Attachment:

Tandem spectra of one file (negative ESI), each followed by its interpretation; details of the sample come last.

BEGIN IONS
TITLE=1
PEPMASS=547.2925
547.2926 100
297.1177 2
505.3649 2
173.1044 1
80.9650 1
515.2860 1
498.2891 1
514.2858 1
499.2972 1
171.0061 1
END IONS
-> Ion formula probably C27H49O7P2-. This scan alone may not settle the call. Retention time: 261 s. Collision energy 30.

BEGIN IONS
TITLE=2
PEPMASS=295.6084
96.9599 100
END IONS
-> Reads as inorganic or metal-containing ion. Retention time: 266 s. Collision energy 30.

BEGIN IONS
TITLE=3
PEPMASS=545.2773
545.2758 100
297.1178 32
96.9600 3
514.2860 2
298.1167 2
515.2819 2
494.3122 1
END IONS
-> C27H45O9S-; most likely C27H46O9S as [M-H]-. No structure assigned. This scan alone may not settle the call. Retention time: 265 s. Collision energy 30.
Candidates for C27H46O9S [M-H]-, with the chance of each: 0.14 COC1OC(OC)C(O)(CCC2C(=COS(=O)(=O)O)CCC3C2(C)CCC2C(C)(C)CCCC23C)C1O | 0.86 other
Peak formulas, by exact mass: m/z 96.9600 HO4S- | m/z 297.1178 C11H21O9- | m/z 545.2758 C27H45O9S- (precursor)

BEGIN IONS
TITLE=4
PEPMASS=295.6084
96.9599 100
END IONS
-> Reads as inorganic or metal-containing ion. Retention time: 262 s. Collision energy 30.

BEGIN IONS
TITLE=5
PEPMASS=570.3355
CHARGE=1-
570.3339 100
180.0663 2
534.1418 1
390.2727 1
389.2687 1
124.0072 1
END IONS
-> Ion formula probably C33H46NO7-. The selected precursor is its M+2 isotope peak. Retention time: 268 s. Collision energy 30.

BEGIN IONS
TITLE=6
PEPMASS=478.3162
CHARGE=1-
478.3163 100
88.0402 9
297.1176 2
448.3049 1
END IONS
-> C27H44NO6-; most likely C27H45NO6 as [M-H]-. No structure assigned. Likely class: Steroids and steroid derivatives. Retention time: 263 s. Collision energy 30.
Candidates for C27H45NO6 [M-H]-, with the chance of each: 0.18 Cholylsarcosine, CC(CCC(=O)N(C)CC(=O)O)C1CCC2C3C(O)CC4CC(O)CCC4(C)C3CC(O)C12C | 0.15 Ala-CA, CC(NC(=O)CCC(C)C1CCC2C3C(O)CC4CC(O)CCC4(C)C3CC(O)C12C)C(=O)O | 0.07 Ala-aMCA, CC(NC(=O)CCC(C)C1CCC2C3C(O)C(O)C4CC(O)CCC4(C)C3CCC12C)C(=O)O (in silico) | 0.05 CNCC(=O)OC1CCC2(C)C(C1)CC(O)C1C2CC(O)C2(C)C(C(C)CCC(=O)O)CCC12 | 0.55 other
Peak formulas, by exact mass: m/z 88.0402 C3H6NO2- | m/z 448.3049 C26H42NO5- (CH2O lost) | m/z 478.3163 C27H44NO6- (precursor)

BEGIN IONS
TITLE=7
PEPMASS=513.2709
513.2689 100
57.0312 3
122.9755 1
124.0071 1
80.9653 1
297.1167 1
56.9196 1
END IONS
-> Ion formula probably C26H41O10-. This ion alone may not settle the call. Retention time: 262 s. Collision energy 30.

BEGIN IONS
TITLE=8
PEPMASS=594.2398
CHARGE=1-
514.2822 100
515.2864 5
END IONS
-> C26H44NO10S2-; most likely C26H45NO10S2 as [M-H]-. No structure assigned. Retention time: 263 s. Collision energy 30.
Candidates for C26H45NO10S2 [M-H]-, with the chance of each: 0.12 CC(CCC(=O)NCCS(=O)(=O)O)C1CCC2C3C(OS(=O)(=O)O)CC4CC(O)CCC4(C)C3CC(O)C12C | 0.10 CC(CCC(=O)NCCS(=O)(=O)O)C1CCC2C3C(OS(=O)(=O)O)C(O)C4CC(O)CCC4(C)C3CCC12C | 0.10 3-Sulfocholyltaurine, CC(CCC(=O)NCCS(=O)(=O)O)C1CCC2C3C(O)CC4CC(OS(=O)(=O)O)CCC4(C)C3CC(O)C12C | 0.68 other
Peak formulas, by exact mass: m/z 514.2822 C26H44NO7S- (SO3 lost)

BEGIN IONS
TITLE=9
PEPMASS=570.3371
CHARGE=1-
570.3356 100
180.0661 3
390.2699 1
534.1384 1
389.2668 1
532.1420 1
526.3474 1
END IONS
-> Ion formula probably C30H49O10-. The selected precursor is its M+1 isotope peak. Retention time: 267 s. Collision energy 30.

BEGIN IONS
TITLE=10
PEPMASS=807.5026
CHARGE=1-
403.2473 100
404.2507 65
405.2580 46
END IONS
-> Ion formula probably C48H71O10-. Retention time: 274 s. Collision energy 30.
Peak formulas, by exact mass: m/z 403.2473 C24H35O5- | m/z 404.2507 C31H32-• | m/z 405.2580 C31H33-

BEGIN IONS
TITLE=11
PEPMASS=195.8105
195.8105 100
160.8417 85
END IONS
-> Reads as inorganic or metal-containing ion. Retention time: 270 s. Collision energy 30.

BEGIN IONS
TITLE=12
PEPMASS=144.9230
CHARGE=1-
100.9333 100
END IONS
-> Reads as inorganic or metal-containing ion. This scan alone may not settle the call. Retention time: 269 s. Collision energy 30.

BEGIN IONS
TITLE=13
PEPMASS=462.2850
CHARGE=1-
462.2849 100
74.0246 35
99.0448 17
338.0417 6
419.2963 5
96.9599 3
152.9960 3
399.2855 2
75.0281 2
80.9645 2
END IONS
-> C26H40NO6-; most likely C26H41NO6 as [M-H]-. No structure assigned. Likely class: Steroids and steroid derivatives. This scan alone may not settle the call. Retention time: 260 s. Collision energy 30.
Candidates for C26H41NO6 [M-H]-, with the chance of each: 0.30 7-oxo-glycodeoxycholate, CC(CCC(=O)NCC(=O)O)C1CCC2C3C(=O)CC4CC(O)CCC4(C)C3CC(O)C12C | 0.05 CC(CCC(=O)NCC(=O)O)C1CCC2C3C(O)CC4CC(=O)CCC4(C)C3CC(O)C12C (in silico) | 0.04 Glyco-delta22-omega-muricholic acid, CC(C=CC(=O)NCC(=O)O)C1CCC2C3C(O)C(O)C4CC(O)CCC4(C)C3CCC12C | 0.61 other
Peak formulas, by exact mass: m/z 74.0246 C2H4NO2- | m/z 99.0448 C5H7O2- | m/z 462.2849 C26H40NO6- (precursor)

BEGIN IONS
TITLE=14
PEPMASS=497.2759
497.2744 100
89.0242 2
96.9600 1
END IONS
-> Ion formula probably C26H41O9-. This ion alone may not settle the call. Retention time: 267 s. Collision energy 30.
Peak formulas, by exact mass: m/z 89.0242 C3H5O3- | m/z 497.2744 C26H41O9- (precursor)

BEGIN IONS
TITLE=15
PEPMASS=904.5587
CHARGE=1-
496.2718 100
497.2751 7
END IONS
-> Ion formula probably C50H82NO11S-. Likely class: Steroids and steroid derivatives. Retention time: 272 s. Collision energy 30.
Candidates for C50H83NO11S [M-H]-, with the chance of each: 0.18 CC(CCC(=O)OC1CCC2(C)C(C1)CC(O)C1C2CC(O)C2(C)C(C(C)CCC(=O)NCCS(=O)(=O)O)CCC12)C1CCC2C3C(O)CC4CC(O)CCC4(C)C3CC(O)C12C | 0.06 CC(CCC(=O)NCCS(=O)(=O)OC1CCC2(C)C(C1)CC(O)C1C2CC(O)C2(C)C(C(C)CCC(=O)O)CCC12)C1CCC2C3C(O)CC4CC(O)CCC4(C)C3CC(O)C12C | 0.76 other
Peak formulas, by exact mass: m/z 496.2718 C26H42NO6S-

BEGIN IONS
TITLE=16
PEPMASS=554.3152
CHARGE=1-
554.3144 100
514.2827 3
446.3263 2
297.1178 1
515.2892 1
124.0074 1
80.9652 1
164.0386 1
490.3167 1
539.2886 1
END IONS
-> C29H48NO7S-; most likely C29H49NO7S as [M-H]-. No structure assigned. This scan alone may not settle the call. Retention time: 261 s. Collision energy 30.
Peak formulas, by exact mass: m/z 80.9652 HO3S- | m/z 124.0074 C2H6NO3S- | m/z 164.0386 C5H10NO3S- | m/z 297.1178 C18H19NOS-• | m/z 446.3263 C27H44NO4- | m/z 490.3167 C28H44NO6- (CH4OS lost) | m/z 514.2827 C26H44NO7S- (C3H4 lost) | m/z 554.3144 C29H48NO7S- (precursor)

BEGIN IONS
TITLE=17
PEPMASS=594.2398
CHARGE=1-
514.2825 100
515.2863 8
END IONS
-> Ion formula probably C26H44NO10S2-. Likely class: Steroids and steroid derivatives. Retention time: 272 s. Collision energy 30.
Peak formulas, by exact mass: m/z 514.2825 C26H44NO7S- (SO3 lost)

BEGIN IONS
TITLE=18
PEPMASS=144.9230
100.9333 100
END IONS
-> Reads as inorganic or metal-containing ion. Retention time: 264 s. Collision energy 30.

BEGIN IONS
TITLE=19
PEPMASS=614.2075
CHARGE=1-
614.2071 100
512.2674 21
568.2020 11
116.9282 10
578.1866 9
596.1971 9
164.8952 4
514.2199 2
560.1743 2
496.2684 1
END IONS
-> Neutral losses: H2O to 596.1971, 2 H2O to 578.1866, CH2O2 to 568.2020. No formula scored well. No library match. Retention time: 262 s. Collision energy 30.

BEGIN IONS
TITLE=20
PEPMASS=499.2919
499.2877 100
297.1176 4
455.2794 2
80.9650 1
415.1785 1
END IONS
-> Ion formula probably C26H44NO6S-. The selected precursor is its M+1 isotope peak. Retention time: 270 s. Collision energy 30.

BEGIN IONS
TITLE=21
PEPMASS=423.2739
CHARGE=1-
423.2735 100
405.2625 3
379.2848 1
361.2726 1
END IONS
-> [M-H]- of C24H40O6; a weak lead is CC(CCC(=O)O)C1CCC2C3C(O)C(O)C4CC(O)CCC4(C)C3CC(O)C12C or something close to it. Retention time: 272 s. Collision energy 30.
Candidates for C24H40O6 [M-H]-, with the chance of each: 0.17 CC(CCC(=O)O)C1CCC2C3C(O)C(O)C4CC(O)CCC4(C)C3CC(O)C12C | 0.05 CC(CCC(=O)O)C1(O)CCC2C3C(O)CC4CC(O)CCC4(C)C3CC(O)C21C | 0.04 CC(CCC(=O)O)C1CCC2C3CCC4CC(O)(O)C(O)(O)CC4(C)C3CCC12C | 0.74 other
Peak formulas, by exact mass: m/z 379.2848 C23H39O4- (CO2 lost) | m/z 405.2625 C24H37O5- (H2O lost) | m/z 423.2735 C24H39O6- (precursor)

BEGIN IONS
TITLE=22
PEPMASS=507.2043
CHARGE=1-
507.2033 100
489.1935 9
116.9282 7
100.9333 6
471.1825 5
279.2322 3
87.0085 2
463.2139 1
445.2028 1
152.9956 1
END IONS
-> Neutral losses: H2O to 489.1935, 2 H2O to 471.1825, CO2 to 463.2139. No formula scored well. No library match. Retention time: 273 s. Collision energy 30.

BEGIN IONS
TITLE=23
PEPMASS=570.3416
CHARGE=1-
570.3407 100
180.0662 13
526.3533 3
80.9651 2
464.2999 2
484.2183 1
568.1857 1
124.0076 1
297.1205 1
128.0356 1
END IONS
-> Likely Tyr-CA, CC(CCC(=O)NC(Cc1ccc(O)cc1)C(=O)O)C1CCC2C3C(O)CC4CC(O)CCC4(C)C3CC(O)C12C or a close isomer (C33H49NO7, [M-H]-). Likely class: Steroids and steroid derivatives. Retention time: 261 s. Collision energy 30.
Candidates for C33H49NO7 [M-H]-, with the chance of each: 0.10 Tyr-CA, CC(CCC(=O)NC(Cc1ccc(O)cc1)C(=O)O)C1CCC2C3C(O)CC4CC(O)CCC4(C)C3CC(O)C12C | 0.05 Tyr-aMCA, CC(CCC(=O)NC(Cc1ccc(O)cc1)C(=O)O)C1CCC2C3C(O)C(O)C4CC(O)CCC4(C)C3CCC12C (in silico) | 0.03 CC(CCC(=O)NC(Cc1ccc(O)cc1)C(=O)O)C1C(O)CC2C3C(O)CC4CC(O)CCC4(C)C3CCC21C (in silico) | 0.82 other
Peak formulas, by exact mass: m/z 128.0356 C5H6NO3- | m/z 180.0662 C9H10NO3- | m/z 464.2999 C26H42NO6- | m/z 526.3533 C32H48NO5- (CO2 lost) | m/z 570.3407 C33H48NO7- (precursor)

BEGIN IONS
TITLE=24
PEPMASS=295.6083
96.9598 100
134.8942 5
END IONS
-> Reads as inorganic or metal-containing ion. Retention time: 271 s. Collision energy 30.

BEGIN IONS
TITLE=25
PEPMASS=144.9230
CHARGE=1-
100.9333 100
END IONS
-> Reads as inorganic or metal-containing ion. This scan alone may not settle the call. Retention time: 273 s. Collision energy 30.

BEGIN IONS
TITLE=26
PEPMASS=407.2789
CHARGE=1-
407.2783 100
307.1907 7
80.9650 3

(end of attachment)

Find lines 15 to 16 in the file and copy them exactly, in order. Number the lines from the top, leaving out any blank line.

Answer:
END IONS
-> Ion formula probably C27H49O7P2-. This scan alone may not settle the call. Retention time: 261 s. Collision energy 30.